I don't know why I have that mental block, but I do. There have been some particularly notable cases in the reference book days where I could remember what page number to look at but not the syntactic construct on that page.
This is the "pass by reference" approach :^)
If you only use one language for a long time, though, don't you think you're better served by avoiding breaking for flow as much as possible?
I do a lot of Perl programming at work, and even after literally 10 years with it it still does, every once in a while, manage to surprise me. (This is, IMHO, a fairly damning criticism, but that's a well-beaten horse.) But I don't particularly have to think about the simple act of writing a single statement and haven't for a long time.
It seems to me there's a debate here going on about a total non-problem.
It's not every simple thing but there are some bits that for whatever reason manage to never stick in my head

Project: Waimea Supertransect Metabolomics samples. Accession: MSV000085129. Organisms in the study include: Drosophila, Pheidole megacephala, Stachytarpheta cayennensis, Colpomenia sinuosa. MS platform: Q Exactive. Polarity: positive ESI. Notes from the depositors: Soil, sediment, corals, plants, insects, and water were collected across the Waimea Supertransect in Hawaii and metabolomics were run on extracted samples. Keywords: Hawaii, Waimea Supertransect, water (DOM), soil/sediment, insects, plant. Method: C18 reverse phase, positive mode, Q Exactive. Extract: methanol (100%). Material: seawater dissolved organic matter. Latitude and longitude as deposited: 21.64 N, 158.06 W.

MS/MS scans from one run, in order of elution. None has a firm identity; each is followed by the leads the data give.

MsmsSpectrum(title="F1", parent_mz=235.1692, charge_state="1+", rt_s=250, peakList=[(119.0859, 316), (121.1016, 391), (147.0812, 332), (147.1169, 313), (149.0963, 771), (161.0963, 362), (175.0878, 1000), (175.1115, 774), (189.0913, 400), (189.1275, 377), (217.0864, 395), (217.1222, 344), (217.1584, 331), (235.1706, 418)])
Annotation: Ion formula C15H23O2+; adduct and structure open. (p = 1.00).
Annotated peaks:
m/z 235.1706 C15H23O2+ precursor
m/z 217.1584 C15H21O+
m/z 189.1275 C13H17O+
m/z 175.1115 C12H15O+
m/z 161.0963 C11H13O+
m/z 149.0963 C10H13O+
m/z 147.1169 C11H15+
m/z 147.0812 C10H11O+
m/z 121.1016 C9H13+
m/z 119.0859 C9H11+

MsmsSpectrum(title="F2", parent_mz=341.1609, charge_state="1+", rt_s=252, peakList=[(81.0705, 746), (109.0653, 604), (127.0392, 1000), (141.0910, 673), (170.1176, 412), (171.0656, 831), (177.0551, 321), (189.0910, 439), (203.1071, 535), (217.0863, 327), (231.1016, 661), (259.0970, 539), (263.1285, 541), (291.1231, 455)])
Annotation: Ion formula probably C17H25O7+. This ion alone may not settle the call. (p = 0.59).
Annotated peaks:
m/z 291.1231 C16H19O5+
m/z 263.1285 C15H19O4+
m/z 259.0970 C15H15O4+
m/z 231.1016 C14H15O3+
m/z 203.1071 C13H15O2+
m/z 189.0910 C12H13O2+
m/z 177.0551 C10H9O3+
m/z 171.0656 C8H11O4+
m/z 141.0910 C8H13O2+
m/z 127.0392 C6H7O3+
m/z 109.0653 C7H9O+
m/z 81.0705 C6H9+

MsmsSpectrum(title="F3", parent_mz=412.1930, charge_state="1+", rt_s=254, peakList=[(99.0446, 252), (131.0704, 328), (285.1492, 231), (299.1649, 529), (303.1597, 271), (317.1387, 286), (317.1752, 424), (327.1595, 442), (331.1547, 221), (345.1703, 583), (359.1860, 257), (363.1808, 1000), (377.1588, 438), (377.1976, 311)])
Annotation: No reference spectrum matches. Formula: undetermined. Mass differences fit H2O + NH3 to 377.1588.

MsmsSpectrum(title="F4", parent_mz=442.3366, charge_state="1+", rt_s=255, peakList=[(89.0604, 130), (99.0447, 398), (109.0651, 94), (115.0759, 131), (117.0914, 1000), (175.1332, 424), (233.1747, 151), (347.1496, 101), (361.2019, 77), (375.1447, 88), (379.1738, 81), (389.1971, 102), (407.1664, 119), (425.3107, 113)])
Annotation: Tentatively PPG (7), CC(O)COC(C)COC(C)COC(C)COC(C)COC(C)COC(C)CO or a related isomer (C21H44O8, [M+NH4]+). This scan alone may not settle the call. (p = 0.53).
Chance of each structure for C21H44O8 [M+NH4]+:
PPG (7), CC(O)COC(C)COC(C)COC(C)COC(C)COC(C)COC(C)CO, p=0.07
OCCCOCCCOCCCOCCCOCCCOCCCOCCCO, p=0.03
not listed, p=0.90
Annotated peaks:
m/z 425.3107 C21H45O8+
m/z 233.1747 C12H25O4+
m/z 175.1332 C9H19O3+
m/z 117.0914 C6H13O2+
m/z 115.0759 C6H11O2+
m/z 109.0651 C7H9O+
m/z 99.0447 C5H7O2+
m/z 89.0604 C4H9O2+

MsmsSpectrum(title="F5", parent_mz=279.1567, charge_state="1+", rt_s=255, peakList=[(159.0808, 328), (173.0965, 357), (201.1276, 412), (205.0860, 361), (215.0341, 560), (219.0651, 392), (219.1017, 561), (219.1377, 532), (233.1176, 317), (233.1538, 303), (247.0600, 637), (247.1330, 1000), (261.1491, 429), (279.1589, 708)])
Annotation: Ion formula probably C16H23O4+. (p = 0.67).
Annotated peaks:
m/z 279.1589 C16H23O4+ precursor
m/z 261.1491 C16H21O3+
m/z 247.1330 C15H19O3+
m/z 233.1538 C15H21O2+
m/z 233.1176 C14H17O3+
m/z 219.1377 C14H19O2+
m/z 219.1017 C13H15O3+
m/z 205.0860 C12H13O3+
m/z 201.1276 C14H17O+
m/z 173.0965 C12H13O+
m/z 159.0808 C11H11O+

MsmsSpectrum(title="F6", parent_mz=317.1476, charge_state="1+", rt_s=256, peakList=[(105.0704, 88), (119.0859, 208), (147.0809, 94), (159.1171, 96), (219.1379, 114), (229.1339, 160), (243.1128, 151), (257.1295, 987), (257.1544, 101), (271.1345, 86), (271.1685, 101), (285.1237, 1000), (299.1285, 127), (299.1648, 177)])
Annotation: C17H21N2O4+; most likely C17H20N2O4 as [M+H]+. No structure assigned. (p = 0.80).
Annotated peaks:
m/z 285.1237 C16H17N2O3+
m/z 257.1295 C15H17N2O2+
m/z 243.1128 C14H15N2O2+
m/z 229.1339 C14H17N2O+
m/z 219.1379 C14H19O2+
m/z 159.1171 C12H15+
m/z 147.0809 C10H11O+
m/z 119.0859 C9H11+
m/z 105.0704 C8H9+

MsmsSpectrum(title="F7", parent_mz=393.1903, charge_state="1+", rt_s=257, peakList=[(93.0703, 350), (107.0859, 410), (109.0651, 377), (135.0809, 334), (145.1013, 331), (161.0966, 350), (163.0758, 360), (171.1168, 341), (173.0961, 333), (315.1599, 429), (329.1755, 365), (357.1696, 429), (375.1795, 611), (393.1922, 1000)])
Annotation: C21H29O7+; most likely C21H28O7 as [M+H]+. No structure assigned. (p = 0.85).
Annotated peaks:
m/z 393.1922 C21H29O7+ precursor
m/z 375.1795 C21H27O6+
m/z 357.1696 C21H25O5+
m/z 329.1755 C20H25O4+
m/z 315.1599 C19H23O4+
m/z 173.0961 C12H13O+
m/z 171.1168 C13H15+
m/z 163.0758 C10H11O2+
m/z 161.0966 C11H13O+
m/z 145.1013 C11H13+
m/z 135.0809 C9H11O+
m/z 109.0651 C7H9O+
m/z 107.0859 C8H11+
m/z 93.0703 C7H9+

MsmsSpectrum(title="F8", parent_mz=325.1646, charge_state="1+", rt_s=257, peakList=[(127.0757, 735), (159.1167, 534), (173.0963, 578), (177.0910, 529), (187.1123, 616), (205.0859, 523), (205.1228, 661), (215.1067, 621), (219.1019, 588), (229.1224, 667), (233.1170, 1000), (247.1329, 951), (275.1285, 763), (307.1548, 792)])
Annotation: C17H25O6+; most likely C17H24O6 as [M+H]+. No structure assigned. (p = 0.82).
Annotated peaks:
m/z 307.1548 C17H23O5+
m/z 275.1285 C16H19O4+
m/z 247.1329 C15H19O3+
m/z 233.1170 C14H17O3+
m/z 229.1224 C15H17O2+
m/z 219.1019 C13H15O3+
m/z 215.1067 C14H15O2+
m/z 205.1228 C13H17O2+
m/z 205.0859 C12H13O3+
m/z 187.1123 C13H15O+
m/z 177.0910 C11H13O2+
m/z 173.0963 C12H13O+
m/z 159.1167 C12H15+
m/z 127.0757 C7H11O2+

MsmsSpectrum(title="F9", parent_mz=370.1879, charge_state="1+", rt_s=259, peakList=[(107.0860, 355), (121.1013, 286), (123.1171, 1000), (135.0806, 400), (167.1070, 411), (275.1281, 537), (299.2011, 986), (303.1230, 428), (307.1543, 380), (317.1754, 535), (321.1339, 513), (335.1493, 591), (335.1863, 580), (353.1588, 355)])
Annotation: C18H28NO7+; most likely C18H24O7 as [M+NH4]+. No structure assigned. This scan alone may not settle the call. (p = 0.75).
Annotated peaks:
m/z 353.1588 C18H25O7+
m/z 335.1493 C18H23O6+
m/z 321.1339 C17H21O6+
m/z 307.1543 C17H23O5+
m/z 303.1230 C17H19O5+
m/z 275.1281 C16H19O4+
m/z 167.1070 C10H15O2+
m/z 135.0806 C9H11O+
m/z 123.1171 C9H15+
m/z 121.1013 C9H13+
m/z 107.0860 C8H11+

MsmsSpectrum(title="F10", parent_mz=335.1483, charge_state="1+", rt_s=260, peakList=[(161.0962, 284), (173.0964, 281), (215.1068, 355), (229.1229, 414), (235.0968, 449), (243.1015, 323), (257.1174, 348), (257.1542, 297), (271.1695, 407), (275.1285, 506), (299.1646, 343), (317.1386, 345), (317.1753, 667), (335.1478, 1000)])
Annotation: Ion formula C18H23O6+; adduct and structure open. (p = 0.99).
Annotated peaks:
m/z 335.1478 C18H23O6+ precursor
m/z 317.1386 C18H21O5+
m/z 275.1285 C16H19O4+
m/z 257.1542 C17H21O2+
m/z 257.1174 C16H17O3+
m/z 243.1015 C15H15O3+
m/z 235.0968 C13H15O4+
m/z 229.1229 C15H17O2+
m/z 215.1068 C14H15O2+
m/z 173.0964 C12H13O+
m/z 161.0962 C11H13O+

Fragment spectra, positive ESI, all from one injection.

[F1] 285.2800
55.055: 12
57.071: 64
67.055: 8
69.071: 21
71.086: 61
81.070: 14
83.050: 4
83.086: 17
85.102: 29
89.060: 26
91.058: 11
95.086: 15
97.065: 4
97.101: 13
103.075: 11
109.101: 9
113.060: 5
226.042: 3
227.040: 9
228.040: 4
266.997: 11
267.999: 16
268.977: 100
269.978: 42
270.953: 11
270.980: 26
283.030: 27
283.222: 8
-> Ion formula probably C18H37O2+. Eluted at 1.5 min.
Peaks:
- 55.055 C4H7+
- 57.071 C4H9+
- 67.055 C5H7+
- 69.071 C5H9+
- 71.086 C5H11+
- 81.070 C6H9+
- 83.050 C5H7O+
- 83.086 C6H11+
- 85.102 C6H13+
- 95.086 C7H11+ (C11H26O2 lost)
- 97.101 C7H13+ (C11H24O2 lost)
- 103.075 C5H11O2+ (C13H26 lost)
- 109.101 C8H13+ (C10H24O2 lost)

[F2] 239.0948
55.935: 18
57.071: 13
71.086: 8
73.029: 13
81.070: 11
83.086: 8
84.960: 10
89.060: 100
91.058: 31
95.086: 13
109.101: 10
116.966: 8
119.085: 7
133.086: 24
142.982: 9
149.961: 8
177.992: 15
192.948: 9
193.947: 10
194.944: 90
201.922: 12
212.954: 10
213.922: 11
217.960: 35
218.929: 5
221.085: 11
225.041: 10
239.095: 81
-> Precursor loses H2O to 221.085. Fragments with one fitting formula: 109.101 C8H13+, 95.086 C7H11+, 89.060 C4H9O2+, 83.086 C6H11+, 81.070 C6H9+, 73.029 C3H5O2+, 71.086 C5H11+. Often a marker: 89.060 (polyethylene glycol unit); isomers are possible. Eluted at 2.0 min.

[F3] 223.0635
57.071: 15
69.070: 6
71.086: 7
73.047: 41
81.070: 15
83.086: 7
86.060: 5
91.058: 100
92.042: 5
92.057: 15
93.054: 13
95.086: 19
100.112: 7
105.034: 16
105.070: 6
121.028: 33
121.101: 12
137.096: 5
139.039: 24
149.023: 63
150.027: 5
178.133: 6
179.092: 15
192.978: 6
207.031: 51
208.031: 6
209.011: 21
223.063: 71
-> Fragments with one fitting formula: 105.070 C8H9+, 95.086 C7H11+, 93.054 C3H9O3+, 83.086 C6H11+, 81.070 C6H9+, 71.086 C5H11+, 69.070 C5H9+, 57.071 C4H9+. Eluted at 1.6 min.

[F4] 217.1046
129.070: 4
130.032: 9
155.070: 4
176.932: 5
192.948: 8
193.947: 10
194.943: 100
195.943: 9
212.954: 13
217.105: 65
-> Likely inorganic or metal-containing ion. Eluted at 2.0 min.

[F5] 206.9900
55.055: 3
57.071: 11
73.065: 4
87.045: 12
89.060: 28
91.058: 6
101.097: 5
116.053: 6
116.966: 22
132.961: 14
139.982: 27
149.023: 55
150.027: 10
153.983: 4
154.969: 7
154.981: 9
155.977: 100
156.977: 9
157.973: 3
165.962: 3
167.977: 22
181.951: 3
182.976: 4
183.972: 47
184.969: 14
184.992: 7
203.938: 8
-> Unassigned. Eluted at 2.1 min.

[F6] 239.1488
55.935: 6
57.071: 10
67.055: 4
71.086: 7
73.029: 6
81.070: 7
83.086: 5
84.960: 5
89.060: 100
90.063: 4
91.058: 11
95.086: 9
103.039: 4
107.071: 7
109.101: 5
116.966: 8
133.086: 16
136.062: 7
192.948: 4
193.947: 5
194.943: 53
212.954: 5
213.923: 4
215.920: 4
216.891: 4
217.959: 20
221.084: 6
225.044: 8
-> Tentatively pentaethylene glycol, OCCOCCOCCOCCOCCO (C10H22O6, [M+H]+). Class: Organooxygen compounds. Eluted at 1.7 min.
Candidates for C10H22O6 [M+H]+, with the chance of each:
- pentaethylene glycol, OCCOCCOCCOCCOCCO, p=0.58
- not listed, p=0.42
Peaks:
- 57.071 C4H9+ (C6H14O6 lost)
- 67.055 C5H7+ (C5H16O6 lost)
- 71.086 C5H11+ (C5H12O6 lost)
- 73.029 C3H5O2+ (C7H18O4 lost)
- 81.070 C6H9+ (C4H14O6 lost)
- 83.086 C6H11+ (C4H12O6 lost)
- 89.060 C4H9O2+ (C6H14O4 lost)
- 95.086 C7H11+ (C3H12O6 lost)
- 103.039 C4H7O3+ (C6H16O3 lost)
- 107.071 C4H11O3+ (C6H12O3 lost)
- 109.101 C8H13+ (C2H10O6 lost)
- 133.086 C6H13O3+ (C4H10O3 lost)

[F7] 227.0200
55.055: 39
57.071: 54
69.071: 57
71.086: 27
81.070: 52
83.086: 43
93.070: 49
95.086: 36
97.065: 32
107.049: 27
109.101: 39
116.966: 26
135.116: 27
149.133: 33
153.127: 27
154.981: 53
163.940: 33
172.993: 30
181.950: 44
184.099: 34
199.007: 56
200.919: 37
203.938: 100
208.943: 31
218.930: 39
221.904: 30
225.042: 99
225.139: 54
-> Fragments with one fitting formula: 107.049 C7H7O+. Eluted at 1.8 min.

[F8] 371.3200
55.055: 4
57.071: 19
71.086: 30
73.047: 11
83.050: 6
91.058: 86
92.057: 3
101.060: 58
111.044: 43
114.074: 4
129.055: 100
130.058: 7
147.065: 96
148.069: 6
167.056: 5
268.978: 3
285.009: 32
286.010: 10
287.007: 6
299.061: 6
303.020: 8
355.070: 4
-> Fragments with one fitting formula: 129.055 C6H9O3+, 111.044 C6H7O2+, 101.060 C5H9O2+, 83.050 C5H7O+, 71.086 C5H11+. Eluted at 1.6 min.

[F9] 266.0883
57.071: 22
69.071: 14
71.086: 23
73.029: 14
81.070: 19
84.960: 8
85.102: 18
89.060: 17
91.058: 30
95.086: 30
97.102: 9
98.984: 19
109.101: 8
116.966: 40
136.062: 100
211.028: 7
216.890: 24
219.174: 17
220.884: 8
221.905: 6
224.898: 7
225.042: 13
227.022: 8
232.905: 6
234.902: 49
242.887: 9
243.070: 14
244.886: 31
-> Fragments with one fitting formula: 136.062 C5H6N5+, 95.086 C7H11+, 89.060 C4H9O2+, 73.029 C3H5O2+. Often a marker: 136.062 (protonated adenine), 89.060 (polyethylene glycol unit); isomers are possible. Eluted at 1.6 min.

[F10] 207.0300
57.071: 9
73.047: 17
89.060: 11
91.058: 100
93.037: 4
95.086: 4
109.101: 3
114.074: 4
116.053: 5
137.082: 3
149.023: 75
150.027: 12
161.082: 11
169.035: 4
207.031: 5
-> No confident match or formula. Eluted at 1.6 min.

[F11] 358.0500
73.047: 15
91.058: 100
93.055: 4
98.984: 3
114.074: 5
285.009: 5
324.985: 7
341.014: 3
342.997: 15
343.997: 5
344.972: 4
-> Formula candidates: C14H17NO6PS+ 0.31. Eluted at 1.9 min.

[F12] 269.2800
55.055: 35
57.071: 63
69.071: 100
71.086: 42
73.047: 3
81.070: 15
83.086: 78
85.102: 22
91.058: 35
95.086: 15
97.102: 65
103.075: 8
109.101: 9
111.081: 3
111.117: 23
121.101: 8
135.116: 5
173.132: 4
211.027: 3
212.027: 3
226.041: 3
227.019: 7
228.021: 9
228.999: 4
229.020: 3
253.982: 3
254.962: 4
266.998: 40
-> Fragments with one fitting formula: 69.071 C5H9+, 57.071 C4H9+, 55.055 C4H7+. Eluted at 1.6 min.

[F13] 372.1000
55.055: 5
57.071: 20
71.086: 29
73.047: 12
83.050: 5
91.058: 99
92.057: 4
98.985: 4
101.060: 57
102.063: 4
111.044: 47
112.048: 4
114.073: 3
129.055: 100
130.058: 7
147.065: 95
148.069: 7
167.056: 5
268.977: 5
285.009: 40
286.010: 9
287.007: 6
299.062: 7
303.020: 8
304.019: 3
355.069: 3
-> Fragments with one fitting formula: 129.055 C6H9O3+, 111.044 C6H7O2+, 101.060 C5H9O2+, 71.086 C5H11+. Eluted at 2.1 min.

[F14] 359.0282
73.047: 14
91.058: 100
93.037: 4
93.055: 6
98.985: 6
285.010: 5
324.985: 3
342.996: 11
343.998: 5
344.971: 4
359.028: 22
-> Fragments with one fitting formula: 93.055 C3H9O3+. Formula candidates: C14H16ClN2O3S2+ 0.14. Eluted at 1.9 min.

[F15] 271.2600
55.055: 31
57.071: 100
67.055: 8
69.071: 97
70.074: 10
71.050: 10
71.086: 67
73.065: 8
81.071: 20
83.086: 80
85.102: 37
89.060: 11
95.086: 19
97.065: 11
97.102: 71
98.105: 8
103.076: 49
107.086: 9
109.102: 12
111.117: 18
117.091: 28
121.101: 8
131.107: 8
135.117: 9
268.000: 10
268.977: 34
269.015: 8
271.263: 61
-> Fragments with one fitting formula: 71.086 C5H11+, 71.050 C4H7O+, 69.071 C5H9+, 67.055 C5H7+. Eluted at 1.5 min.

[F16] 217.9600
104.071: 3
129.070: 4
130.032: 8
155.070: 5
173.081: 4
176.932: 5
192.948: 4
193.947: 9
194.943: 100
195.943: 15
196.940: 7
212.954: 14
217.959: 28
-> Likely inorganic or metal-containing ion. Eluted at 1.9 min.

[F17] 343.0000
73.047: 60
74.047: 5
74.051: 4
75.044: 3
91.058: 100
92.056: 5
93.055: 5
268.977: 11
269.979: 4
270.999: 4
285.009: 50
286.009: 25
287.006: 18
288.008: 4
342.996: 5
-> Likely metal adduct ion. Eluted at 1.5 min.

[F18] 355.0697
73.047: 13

I think the original question was about exams, which is an unnatural thing, and nothing to optimize a lifetime for. Write as much code as you can, study however is most effective for you, and empty your brain when you lay your pencil/keyboard down.
It's really useful to remember some things though like basic server configs to quickly make a site on a hackathon or some libraries for the languages you usually use if you're on a plane with no internet.
I write a lot of go, and it has a relatively easy syntax, but I constantly use my docs key binding to see what a function signature is or what the function even does. There's a lot of meaning behind "read the docs". I don't just do it once, I do it all day.